All refractive lenses are approximations of the ideal. This is particularly the case of single-element lenses such as in eyeglasses.
It so happens that the centers of such lenses are closer approximations to the ideal than points further from the center. Put another way, it's easier to make good lens elements when the size is small compared to the curvature. Not only do the non-ideal material properties cause more trouble at the edges, but the purely spherical approximation becomes less correct too. On the other hand, you want lenses to be big enough so that you see thru them instead of around them.
The optimal shape is therefore round, as it gives the most see-thru area with the least artifacts. This minimizes the maximum distance from center for any given overall area. It is also an easy shape to manufacture. At least one such manufacturing operation I knew of years ago made all lenses round, then ground down the edges to fit the particular eyeglass frames.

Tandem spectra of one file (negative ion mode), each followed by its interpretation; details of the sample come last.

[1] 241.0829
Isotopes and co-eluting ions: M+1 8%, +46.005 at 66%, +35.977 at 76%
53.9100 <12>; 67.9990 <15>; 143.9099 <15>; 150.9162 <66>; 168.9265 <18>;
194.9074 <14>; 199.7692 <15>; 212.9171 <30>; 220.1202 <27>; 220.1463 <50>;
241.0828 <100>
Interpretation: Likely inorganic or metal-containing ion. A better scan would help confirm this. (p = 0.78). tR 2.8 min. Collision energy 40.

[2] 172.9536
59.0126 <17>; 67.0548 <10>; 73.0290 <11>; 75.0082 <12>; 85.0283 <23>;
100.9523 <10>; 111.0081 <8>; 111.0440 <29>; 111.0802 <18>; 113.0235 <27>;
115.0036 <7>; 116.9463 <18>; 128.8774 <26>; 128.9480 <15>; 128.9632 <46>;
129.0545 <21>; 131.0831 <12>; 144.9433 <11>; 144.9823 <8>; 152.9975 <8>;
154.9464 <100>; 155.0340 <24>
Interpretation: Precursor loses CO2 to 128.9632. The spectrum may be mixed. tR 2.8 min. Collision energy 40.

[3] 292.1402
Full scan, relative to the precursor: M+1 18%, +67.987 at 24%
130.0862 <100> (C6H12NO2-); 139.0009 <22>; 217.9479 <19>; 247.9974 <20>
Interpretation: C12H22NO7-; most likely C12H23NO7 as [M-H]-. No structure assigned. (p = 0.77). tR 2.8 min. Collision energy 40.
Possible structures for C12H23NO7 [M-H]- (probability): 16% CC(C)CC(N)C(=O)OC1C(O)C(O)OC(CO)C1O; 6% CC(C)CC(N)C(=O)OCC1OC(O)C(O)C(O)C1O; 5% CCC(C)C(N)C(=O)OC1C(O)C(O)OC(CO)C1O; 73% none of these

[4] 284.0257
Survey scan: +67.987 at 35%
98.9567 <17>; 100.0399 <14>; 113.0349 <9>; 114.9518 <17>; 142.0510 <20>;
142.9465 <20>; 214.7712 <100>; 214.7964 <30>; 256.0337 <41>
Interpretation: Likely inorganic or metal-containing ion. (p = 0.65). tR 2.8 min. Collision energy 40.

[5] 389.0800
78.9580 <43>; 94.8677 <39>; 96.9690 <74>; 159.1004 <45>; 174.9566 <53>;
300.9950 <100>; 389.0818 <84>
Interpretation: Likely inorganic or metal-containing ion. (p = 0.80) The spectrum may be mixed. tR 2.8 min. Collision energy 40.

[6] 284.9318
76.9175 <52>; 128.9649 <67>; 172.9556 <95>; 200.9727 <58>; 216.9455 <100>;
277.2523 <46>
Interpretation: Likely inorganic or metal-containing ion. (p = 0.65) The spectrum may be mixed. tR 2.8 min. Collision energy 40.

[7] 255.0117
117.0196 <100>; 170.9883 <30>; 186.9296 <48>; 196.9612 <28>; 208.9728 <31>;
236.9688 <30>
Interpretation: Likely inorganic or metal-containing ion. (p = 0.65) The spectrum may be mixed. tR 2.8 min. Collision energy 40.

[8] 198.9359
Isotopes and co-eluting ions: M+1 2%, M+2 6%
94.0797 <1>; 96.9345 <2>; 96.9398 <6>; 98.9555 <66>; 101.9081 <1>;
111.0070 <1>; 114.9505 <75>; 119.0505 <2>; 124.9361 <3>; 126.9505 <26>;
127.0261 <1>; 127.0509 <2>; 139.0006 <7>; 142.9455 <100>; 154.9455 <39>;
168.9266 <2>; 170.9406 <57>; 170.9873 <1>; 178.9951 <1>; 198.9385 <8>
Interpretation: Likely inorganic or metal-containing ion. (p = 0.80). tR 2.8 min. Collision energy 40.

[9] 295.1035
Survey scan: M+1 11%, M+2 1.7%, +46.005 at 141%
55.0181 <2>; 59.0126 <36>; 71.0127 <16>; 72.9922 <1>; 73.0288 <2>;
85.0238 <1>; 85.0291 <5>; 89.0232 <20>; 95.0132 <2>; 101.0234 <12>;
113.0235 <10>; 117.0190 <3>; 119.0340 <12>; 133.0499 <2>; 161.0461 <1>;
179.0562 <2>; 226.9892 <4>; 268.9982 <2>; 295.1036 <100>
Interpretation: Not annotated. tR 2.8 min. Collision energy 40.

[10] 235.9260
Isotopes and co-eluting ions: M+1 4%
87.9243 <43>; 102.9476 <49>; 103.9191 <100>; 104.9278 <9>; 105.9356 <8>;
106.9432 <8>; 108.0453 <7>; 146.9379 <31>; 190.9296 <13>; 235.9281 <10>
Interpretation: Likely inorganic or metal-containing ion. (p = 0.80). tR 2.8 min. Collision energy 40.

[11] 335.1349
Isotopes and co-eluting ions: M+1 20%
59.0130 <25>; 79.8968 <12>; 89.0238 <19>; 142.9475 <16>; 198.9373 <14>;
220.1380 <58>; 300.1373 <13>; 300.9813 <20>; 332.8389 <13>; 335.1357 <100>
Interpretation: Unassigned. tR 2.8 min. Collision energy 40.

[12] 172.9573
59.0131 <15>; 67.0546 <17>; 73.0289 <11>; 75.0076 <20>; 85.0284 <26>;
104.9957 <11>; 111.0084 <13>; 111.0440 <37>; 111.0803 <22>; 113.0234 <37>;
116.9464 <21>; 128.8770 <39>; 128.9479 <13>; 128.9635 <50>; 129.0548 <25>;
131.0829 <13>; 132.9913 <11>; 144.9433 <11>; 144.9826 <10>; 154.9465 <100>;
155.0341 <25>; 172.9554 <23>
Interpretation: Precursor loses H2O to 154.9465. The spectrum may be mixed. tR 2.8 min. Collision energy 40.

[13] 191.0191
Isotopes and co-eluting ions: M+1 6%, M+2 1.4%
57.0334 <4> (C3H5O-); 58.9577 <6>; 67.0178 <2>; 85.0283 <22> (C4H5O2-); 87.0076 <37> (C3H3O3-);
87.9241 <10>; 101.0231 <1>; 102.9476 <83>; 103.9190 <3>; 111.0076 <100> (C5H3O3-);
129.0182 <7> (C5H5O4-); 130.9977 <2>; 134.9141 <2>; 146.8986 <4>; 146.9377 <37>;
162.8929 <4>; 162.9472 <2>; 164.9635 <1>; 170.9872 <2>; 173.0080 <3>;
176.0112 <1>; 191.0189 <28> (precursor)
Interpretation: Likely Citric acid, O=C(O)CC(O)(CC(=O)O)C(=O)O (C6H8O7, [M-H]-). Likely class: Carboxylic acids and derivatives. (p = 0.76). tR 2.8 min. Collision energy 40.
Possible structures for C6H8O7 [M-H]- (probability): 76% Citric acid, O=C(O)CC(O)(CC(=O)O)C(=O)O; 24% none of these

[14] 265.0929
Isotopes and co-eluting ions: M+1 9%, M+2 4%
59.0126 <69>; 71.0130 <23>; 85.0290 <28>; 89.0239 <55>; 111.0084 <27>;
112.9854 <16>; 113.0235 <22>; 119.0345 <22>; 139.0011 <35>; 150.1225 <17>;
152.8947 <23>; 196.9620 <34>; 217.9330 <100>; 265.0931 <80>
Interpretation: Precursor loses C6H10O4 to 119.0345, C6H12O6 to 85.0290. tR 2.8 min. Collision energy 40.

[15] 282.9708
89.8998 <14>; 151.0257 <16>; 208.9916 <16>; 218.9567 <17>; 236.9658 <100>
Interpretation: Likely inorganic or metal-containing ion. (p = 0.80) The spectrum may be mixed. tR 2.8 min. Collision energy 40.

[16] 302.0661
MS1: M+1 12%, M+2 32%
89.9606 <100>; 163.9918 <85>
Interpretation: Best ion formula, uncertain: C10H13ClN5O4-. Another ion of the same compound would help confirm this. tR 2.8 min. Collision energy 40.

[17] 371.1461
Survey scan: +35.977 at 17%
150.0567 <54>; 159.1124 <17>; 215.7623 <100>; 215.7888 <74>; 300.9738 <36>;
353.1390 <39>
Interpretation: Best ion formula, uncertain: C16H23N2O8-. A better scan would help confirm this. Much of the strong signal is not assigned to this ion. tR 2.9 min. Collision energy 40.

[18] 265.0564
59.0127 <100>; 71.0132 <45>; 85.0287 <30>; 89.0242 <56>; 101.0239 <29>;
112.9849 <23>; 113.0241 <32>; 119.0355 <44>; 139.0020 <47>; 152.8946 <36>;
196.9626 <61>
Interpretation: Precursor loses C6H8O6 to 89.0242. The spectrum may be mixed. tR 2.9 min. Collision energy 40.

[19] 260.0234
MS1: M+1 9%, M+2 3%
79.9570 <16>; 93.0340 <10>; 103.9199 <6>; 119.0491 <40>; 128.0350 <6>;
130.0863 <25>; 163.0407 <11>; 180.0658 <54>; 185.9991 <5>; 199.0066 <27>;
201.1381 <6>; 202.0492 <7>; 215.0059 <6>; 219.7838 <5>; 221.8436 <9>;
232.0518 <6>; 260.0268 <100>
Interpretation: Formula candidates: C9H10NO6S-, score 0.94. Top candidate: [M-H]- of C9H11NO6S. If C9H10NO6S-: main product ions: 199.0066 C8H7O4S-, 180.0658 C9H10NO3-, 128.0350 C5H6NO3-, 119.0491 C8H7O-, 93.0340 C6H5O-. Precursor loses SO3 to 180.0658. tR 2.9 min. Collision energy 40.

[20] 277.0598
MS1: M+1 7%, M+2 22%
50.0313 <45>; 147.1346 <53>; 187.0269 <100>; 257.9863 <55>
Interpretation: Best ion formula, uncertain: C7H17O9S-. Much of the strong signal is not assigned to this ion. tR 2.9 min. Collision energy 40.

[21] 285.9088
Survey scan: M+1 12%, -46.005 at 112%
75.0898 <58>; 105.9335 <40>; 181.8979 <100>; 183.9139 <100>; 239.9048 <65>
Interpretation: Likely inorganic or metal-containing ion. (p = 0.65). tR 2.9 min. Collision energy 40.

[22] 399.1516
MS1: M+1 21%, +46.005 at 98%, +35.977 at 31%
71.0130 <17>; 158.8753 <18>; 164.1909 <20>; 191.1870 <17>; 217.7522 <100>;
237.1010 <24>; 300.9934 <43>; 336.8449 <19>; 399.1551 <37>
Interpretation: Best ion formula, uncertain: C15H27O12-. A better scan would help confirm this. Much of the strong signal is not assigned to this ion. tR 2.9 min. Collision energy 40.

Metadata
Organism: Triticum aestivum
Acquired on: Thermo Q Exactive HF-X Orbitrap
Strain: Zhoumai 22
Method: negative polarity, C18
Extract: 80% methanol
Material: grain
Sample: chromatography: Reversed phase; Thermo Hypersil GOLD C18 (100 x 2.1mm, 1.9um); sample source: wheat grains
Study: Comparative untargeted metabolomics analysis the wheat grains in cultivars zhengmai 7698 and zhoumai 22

Another problem with large distance from center is the thickness of the lens. Lenses to correct myopia are concave, so thinner in the center and thicker at the edges. Some minimum thickness is necessary for mechanical reasons, so the further you get from center the thicker the element is. This can make mounting more difficult and increase weight and the thickness of the original blank that must be ground down to make the lens element. This is why eyeglasses with large corrections use a material with a higher index of refraction. That material requires less curvature for the same effect, but comes with other less desirable characteristics too.
Glasses for close use, like reading glasses, are convex. Some minimum width is required at the edge for strength and mounting. The further that is from the center, the thicker the center ends up as a result. That causes yet another tradeoff with wanting the inside surface to be curved away from your eye.